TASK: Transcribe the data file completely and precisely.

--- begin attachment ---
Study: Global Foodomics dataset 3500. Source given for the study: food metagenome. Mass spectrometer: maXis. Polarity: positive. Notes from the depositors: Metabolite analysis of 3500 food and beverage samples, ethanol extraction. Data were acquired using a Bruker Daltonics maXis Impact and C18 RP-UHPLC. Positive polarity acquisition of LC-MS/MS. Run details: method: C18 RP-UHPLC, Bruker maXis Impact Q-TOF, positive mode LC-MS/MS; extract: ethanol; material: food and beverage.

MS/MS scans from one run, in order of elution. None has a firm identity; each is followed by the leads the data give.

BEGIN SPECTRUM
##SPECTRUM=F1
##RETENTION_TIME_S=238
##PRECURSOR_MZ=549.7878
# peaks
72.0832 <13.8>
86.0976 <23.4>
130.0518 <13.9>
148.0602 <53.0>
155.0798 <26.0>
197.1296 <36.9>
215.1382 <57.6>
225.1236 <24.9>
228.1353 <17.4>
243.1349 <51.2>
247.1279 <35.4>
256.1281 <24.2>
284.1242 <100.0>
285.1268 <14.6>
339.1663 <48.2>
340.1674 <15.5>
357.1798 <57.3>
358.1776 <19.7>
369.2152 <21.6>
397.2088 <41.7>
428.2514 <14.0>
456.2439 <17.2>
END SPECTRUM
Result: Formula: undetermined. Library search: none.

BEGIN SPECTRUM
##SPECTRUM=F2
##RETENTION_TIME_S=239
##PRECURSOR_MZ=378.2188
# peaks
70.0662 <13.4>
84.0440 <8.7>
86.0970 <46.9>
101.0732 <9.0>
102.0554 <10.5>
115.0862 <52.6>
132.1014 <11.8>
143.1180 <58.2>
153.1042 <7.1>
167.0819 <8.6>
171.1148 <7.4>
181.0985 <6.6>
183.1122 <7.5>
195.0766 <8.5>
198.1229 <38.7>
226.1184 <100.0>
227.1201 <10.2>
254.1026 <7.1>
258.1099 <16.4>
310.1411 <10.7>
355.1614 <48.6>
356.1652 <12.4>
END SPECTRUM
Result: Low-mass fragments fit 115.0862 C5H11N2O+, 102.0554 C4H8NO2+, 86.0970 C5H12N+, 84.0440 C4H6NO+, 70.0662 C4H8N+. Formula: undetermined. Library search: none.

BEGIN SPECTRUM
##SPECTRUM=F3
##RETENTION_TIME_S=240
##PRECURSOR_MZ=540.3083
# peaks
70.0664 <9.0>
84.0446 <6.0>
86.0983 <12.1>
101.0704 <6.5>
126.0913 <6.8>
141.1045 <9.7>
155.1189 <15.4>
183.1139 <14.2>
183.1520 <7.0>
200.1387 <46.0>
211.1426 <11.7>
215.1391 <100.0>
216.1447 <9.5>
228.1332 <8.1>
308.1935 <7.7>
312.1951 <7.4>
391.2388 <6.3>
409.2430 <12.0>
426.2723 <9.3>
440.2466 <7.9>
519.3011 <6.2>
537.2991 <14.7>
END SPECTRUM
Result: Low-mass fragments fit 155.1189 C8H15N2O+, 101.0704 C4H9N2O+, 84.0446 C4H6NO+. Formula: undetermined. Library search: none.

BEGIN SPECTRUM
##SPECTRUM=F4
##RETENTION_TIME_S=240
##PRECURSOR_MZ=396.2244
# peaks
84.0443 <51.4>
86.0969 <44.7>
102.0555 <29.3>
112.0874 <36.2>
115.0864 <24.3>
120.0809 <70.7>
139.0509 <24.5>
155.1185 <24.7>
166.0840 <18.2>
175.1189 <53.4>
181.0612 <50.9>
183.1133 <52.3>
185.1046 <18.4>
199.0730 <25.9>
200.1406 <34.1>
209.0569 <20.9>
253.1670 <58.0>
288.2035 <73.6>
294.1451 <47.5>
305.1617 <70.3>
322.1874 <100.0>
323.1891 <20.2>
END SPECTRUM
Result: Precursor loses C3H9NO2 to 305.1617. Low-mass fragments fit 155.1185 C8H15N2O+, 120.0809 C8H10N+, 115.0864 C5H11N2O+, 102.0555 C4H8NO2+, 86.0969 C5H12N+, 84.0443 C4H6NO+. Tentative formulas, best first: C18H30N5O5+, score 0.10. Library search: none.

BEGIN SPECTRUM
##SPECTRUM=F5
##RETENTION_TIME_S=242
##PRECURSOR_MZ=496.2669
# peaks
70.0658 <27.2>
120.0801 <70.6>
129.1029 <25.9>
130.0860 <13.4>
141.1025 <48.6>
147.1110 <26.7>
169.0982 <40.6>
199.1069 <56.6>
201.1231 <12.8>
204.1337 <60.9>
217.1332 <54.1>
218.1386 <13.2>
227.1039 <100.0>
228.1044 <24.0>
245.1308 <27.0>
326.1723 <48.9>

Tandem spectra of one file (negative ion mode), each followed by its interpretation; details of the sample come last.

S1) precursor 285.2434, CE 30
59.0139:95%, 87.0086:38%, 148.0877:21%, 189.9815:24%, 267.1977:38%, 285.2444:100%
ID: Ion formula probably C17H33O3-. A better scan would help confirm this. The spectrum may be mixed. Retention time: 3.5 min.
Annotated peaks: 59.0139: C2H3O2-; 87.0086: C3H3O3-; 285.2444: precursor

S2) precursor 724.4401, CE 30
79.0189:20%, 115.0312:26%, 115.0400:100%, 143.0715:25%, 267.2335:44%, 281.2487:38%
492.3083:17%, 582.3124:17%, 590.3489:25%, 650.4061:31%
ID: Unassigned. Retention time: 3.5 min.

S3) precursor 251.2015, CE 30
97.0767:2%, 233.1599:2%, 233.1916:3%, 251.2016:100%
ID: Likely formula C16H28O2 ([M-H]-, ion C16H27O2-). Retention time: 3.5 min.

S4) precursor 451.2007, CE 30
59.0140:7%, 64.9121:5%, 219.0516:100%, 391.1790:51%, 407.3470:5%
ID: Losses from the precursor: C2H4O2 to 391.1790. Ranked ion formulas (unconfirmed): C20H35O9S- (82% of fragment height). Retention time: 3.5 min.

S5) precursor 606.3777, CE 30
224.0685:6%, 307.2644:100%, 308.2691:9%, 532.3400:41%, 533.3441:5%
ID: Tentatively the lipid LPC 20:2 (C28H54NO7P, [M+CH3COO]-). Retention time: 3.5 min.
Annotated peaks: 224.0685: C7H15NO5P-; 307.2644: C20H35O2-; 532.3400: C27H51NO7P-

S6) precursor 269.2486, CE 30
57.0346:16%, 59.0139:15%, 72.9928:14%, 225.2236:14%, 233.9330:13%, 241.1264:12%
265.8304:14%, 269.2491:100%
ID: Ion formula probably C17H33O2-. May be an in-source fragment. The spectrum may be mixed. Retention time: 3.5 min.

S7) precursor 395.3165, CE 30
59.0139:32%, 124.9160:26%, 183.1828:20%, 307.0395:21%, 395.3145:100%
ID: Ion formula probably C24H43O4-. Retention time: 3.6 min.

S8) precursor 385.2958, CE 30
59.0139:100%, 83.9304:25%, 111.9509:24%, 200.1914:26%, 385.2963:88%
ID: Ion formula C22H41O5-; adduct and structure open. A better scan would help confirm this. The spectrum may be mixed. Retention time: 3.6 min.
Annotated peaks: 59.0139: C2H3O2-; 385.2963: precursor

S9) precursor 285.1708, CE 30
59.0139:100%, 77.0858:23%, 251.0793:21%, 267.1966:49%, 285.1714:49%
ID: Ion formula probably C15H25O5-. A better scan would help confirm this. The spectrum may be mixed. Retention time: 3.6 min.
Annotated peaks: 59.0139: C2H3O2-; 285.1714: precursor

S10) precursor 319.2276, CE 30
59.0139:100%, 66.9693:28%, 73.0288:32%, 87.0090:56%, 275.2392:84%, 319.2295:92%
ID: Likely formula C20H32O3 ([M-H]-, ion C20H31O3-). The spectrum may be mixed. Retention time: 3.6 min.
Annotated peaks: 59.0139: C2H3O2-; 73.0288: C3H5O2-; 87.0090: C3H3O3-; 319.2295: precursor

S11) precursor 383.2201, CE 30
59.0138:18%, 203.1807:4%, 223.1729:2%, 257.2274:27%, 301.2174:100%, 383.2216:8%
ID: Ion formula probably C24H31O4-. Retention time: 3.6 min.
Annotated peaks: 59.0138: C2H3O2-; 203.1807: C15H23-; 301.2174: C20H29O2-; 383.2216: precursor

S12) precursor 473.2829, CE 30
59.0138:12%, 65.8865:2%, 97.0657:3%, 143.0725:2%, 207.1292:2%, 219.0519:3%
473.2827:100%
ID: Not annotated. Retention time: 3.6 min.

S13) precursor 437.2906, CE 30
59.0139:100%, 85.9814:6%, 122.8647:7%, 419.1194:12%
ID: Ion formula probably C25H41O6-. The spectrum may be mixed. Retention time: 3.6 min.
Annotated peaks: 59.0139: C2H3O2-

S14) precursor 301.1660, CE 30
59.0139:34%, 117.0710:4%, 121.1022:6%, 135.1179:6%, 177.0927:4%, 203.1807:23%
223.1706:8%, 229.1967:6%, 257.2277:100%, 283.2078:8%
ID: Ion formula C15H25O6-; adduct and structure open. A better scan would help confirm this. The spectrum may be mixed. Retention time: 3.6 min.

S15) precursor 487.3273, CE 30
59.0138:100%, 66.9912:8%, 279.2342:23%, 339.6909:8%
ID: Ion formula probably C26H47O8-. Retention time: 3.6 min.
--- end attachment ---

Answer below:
Study: Global Foodomics dataset 3500. Source given for the study: food metagenome. Mass spectrometer: maXis. Polarity: positive. Notes from the depositors: Metabolite analysis of 3500 food and beverage samples, ethanol extraction. Data were acquired using a Bruker Daltonics maXis Impact and C18 RP-UHPLC. Positive polarity acquisition of LC-MS/MS. Run details: method: C18 RP-UHPLC, Bruker maXis Impact Q-TOF, positive mode LC-MS/MS; extract: ethanol; material: food and beverage.

MS/MS scans from one run, in order of elution. None has a firm identity; each is followed by the leads the data give.

BEGIN SPECTRUM
##SPECTRUM=F1
##RETENTION_TIME_S=238
##PRECURSOR_MZ=549.7878
# peaks
72.0832 <13.8>
86.0976 <23.4>
130.0518 <13.9>
148.0602 <53.0>
155.0798 <26.0>
197.1296 <36.9>
215.1382 <57.6>
225.1236 <24.9>
228.1353 <17.4>
243.1349 <51.2>
247.1279 <35.4>
256.1281 <24.2>
284.1242 <100.0>
285.1268 <14.6>
339.1663 <48.2>
340.1674 <15.5>
357.1798 <57.3>
358.1776 <19.7>
369.2152 <21.6>
397.2088 <41.7>
428.2514 <14.0>
456.2439 <17.2>
END SPECTRUM
Result: Formula: undetermined. Library search: none.

BEGIN SPECTRUM
##SPECTRUM=F2
##RETENTION_TIME_S=239
##PRECURSOR_MZ=378.2188
# peaks
70.0662 <13.4>
84.0440 <8.7>
86.0970 <46.9>
101.0732 <9.0>
102.0554 <10.5>
115.0862 <52.6>
132.1014 <11.8>
143.1180 <58.2>
153.1042 <7.1>
167.0819 <8.6>
171.1148 <7.4>
181.0985 <6.6>
183.1122 <7.5>
195.0766 <8.5>
198.1229 <38.7>
226.1184 <100.0>
227.1201 <10.2>
254.1026 <7.1>
258.1099 <16.4>
310.1411 <10.7>
355.1614 <48.6>
356.1652 <12.4>
END SPECTRUM
Result: Low-mass fragments fit 115.0862 C5H11N2O+, 102.0554 C4H8NO2+, 86.0970 C5H12N+, 84.0440 C4H6NO+, 70.0662 C4H8N+. Formula: undetermined. Library search: none.

BEGIN SPECTRUM
##SPECTRUM=F3
##RETENTION_TIME_S=240
##PRECURSOR_MZ=540.3083
# peaks
70.0664 <9.0>
84.0446 <6.0>
86.0983 <12.1>
101.0704 <6.5>
126.0913 <6.8>
141.1045 <9.7>
155.1189 <15.4>
183.1139 <14.2>
183.1520 <7.0>
200.1387 <46.0>
211.1426 <11.7>
215.1391 <100.0>
216.1447 <9.5>
228.1332 <8.1>
308.1935 <7.7>
312.1951 <7.4>
391.2388 <6.3>
409.2430 <12.0>
426.2723 <9.3>
440.2466 <7.9>
519.3011 <6.2>
537.2991 <14.7>
END SPECTRUM
Result: Low-mass fragments fit 155.1189 C8H15N2O+, 101.0704 C4H9N2O+, 84.0446 C4H6NO+. Formula: undetermined. Library search: none.

BEGIN SPECTRUM
##SPECTRUM=F4
##RETENTION_TIME_S=240
##PRECURSOR_MZ=396.2244
# peaks
84.0443 <51.4>
86.0969 <44.7>
102.0555 <29.3>
112.0874 <36.2>
115.0864 <24.3>
120.0809 <70.7>
139.0509 <24.5>
155.1185 <24.7>
166.0840 <18.2>
175.1189 <53.4>
181.0612 <50.9>
183.1133 <52.3>
185.1046 <18.4>
199.0730 <25.9>
200.1406 <34.1>
209.0569 <20.9>
253.1670 <58.0>
288.2035 <73.6>
294.1451 <47.5>
305.1617 <70.3>
322.1874 <100.0>
323.1891 <20.2>
END SPECTRUM
Result: Precursor loses C3H9NO2 to 305.1617. Low-mass fragments fit 155.1185 C8H15N2O+, 120.0809 C8H10N+, 115.0864 C5H11N2O+, 102.0555 C4H8NO2+, 86.0969 C5H12N+, 84.0443 C4H6NO+. Tentative formulas, best first: C18H30N5O5+, score 0.10. Library search: none.

BEGIN SPECTRUM
##SPECTRUM=F5
##RETENTION_TIME_S=242
##PRECURSOR_MZ=496.2669
# peaks
70.0658 <27.2>
120.0801 <70.6>
129.1029 <25.9>
130.0860 <13.4>
141.1025 <48.6>
147.1110 <26.7>
169.0982 <40.6>
199.1069 <56.6>
201.1231 <12.8>
204.1337 <60.9>
217.1332 <54.1>
218.1386 <13.2>
227.1039 <100.0>
228.1044 <24.0>
245.1308 <27.0>
326.1723 <48.9>

Tandem spectra of one file (negative ion mode), each followed by its interpretation; details of the sample come last.

S1) precursor 285.2434, CE 30
59.0139:95%, 87.0086:38%, 148.0877:21%, 189.9815:24%, 267.1977:38%, 285.2444:100%
ID: Ion formula probably C17H33O3-. A better scan would help confirm this. The spectrum may be mixed. Retention time: 3.5 min.
Annotated peaks: 59.0139: C2H3O2-; 87.0086: C3H3O3-; 285.2444: precursor

S2) precursor 724.4401, CE 30
79.0189:20%, 115.0312:26%, 115.0400:100%, 143.0715:25%, 267.2335:44%, 281.2487:38%
492.3083:17%, 582.3124:17%, 590.3489:25%, 650.4061:31%
ID: Unassigned. Retention time: 3.5 min.

S3) precursor 251.2015, CE 30
97.0767:2%, 233.1599:2%, 233.1916:3%, 251.2016:100%
ID: Likely formula C16H28O2 ([M-H]-, ion C16H27O2-). Retention time: 3.5 min.

S4) precursor 451.2007, CE 30
59.0140:7%, 64.9121:5%, 219.0516:100%, 391.1790:51%, 407.3470:5%
ID: Losses from the precursor: C2H4O2 to 391.1790. Ranked ion formulas (unconfirmed): C20H35O9S- (82% of fragment height). Retention time: 3.5 min.

S5) precursor 606.3777, CE 30
224.0685:6%, 307.2644:100%, 308.2691:9%, 532.3400:41%, 533.3441:5%
ID: Tentatively the lipid LPC 20:2 (C28H54NO7P, [M+CH3COO]-). Retention time: 3.5 min.
Annotated peaks: 224.0685: C7H15NO5P-; 307.2644: C20H35O2-; 532.3400: C27H51NO7P-

S6) precursor 269.2486, CE 30
57.0346:16%, 59.0139:15%, 72.9928:14%, 225.2236:14%, 233.9330:13%, 241.1264:12%
265.8304:14%, 269.2491:100%
ID: Ion formula probably C17H33O2-. May be an in-source fragment. The spectrum may be mixed. Retention time: 3.5 min.

S7) precursor 395.3165, CE 30
59.0139:32%, 124.9160:26%, 183.1828:20%, 307.0395:21%, 395.3145:100%
ID: Ion formula probably C24H43O4-. Retention time: 3.6 min.

S8) precursor 385.2958, CE 30
59.0139:100%, 83.9304:25%, 111.9509:24%, 200.1914:26%, 385.2963:88%
ID: Ion formula C22H41O5-; adduct and structure open. A better scan would help confirm this. The spectrum may be mixed. Retention time: 3.6 min.
Annotated peaks: 59.0139: C2H3O2-; 385.2963: precursor

S9) precursor 285.1708, CE 30
59.0139:100%, 77.0858:23%, 251.0793:21%, 267.1966:49%, 285.1714:49%
ID: Ion formula probably C15H25O5-. A better scan would help confirm this. The spectrum may be mixed. Retention time: 3.6 min.
Annotated peaks: 59.0139: C2H3O2-; 285.1714: precursor

S10) precursor 319.2276, CE 30
59.0139:100%, 66.9693:28%, 73.0288:32%, 87.0090:56%, 275.2392:84%, 319.2295:92%
ID: Likely formula C20H32O3 ([M-H]-, ion C20H31O3-). The spectrum may be mixed. Retention time: 3.6 min.
Annotated peaks: 59.0139: C2H3O2-; 73.0288: C3H5O2-; 87.0090: C3H3O3-; 319.2295: precursor

S11) precursor 383.2201, CE 30
59.0138:18%, 203.1807:4%, 223.1729:2%, 257.2274:27%, 301.2174:100%, 383.2216:8%
ID: Ion formula probably C24H31O4-. Retention time: 3.6 min.
Annotated peaks: 59.0138: C2H3O2-; 203.1807: C15H23-; 301.2174: C20H29O2-; 383.2216: precursor

S12) precursor 473.2829, CE 30
59.0138:12%, 65.8865:2%, 97.0657:3%, 143.0725:2%, 207.1292:2%, 219.0519:3%
473.2827:100%
ID: Not annotated. Retention time: 3.6 min.

S13) precursor 437.2906, CE 30
59.0139:100%, 85.9814:6%, 122.8647:7%, 419.1194:12%
ID: Ion formula probably C25H41O6-. The spectrum may be mixed. Retention time: 3.6 min.
Annotated peaks: 59.0139: C2H3O2-

S14) precursor 301.1660, CE 30
59.0139:34%, 117.0710:4%, 121.1022:6%, 135.1179:6%, 177.0927:4%, 203.1807:23%
223.1706:8%, 229.1967:6%, 257.2277:100%, 283.2078:8%
ID: Ion formula C15H25O6-; adduct and structure open. A better scan would help confirm this. The spectrum may be mixed. Retention time: 3.6 min.

S15) precursor 487.3273, CE 30
59.0138:100%, 66.9912:8%, 279.2342:23%, 339.6909:8%
ID: Ion formula probably C26H47O8-. Retention time: 3.6 min.